Classic music radio demise leaves huge gap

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I started listening to classical music in high school. I would borrow classical music records from the library in those days located on the road in front of the beach in Fish Hoek. I had heard classical music was something special but it remained closed to me until I started listening to it in a deliberate way.

At home my parents mainly listened to jazz. My father was a double-bass player and singer and had formed a band. I still remember the records he would play: Dizzy Gillespie, Dave Brubeck, Nat King Cole, Louis Armstrong and others. These roots had a positive influence on my musical taste much later in life.

So classical music was something foreign to me. I enjoyed some of the Mozart piano pieces but not much else. Then something happened in the heavy rock music world. Bands like Emerson Lake and Palmer were taking Mussorgsky’s Pictures at an Exhibition and turning into rock (and unbelieveably with lyrics).

After this classical music clicked with me. I began to appreciate the beauty of classical music and the variety. Dvo?ák, Bach, Beethoven, Mozart, Ronald Binge, Malcolm Arnold, etc.

The introduction of Classic FM radio on 1 September 1997 opened classic music to me on a scale I hadn’t known before. Here was a radio station where you could listen to hours of classic music for free in the car and at home. I, of course, bought CDs of the music and composers that I enjoyed.

Over time I got used to Classic FM as wonderful background music at home while I worked on projects and painted watercolours. I enjoy some pop music played by the other radio stations but after a while it gets sickly sweet and I have to turn it off. I got rid of the talk radio stations from my life which were no more than chewing gum for the mind.

Then came the sad day when Classic FM had to shut its doors. We heard that wrong business decisions were made. Others put it down to lack of an aggressive sale and other problems. Outsiders can only guess at what went wrong.

Gone forever. It felt like loyal classic music radio listeners gained over years and years were abandoned. For some people the feeling was that it was jettisoned too easily. The fatalists merely attributed it to a long decline in radio for intelligent radio listeners.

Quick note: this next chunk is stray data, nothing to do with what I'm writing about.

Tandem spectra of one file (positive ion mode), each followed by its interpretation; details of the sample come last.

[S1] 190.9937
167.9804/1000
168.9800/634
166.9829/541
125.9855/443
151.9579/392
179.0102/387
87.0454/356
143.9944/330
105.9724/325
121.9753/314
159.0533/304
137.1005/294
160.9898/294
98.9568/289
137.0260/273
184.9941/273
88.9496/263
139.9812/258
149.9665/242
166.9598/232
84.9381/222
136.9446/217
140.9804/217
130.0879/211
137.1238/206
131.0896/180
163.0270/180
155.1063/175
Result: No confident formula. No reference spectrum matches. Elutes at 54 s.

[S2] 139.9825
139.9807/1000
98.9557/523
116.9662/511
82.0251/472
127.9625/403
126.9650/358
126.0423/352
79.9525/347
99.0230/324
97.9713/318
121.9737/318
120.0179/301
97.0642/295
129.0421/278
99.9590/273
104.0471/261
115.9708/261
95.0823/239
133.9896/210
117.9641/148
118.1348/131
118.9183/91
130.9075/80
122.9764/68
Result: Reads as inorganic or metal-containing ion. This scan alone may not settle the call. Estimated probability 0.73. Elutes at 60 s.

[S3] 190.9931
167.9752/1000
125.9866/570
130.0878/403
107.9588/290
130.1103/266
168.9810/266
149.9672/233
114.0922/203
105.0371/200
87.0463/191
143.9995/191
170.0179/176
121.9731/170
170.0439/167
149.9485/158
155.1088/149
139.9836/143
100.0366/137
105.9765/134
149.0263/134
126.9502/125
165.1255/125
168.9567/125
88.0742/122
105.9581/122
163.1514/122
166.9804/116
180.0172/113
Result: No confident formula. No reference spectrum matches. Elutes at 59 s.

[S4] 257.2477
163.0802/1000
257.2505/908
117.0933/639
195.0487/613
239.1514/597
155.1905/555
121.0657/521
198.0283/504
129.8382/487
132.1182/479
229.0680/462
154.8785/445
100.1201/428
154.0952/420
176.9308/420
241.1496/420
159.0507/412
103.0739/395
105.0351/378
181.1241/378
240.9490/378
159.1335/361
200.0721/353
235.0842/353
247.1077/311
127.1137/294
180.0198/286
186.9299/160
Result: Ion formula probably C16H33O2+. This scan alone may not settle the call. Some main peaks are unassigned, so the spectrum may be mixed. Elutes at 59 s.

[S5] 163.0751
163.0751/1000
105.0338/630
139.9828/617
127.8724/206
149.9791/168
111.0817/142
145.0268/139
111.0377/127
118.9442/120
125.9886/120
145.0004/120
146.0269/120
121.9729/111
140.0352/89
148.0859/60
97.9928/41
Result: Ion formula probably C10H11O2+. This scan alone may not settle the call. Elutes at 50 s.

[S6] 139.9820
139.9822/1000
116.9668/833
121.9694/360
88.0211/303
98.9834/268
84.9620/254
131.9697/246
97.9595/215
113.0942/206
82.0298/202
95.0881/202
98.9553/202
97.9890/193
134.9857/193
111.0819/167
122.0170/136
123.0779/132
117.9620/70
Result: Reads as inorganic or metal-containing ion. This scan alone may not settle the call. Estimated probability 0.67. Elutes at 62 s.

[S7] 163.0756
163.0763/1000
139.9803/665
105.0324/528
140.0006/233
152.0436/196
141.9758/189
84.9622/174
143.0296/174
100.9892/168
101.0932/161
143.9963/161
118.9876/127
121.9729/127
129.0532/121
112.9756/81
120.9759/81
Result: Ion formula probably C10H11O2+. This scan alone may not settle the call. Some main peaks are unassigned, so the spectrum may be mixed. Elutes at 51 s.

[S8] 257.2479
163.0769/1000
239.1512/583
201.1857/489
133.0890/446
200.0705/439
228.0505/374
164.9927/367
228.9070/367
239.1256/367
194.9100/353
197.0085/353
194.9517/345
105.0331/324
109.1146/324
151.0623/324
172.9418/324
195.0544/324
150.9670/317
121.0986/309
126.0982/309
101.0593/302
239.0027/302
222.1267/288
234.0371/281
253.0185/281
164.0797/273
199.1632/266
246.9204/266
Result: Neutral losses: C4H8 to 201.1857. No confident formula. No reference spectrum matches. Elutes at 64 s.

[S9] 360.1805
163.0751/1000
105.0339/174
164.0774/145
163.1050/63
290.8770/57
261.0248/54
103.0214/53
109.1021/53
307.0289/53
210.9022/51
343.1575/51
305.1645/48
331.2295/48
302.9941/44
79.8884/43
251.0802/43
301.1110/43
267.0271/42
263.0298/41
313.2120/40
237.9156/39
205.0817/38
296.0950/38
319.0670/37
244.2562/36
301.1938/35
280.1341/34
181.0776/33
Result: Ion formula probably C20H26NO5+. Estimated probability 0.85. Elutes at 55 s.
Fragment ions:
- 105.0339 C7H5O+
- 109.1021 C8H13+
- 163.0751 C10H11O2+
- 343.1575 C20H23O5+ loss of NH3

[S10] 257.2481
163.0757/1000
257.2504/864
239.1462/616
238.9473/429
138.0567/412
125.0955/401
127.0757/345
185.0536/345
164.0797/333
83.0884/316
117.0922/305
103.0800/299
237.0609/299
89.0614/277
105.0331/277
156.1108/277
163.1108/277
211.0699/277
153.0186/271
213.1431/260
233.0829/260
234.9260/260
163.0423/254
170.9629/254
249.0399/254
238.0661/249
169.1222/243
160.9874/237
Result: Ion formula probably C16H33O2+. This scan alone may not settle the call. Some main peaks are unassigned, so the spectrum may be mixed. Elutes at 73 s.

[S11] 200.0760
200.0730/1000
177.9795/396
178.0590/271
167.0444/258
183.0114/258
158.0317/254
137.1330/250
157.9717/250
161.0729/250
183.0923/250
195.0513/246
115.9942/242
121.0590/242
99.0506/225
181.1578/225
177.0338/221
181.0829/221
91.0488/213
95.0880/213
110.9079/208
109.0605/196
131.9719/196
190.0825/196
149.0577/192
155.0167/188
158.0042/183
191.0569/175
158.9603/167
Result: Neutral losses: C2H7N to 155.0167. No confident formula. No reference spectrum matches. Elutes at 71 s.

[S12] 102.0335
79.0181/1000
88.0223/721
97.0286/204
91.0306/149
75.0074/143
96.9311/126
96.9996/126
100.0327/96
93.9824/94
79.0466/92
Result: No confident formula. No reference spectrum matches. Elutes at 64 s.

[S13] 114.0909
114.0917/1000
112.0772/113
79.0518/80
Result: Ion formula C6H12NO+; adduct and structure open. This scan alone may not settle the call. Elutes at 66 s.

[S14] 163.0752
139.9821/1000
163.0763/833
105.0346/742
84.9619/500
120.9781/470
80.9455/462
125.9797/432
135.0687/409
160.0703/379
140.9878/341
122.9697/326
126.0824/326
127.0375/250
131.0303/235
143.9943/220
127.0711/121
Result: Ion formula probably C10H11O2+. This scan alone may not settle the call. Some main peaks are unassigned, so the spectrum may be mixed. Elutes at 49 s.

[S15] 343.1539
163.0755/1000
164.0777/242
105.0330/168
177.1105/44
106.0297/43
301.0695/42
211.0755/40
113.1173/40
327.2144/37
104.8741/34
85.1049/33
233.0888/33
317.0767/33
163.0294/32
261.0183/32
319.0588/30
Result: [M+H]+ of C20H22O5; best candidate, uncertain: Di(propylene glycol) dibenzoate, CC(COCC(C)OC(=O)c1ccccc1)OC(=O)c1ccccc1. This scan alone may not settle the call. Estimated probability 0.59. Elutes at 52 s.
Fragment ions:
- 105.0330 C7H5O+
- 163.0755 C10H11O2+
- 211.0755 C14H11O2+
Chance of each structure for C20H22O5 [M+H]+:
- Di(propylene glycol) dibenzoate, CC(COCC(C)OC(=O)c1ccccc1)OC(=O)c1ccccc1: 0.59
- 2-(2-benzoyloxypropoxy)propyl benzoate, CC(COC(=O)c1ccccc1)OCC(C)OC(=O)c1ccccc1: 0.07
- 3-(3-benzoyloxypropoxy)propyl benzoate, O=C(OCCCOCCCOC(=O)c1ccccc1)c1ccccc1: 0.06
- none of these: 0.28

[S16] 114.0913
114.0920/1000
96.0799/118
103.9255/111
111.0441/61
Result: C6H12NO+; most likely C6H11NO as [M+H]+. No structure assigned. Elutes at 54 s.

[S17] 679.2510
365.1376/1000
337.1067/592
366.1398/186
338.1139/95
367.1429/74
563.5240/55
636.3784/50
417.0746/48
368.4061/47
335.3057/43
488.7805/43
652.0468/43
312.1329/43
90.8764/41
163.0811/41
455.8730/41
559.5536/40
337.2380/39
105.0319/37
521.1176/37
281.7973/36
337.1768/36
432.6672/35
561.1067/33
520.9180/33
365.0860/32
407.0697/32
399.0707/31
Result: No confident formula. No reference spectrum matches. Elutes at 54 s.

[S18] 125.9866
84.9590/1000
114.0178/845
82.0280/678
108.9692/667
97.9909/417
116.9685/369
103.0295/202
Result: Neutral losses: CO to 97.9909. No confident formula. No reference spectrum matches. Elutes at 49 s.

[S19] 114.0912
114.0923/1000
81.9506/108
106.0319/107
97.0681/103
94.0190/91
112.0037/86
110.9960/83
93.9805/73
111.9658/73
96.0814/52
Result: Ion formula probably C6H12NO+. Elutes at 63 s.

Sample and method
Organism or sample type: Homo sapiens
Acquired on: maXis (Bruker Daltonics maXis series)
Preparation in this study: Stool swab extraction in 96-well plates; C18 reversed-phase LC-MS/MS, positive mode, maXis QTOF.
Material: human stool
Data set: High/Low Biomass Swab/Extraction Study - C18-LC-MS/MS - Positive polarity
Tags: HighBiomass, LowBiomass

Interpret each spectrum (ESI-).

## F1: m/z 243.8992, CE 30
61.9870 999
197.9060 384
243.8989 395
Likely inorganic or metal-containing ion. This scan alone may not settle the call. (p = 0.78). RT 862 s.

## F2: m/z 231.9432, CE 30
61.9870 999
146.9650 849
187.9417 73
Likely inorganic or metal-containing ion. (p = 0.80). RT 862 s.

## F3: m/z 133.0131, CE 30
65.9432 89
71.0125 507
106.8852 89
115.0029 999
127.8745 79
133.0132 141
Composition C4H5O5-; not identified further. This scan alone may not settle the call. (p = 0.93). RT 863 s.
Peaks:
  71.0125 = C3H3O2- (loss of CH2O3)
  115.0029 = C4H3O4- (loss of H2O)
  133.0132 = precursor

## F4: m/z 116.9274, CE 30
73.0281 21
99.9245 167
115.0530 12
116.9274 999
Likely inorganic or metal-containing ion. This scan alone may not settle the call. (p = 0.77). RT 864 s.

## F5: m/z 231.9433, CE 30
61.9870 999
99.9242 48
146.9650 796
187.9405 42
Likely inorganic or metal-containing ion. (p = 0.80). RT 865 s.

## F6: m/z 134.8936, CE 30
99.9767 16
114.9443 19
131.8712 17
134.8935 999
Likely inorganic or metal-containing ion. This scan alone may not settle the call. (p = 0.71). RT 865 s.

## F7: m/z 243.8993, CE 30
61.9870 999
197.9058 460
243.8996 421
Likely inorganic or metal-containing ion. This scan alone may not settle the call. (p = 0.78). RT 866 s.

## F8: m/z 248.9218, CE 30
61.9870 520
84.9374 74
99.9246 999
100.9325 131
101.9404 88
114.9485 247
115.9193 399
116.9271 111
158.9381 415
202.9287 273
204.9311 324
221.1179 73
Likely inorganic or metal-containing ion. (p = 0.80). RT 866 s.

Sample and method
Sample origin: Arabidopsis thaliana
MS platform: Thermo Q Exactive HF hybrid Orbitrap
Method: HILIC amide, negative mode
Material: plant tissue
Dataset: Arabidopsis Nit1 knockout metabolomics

Some felt it was a pity that radio listeners were not approached on how they could have helped them keep the station alive. Others said they would have paid an annual subscription fee (even if some listeners wouldn’t want to pay) to keep the classic music programmes running. We don’t know the business models of radio stations but some weren’t convinced that all options had been explored.

A wave of sadness swept over me the first Saturday morning after Classic FM had closed down when I thought of how in the afternoons while I was working I heard the uplifting Theme from a Summer Place by Percy Faith.

It was goodbye to all of that and goodbye to some warm, seasoned presenters. Peter Thierre, Mike Mills, Kutlwano Masote, Shireen Hollier, Caroline Steyn and Richard Kock and those polished news readers Deano Maduramuthu and Anne Williams.

I can’t go back to the past and borrow classical music records from the library anymore but there are other ways of listening to classical music. It’s enjoyable to listen to your own selections. But it’s never going to be the same again without those presenters’ voices. Switching on Classic FM radio early in the mornings and letting it play the whole day and late into the night was a pleasure (and luxury) that came around once in a lifetime and now it is gone.

2 Replies to “Classic music radio demise leaves huge gap”

    1. Sorry Penny but I don’t know where the presenters are now. Haven’t heard anything. Only Carolyn Steyn remains. She presents a classic music show in the evenings.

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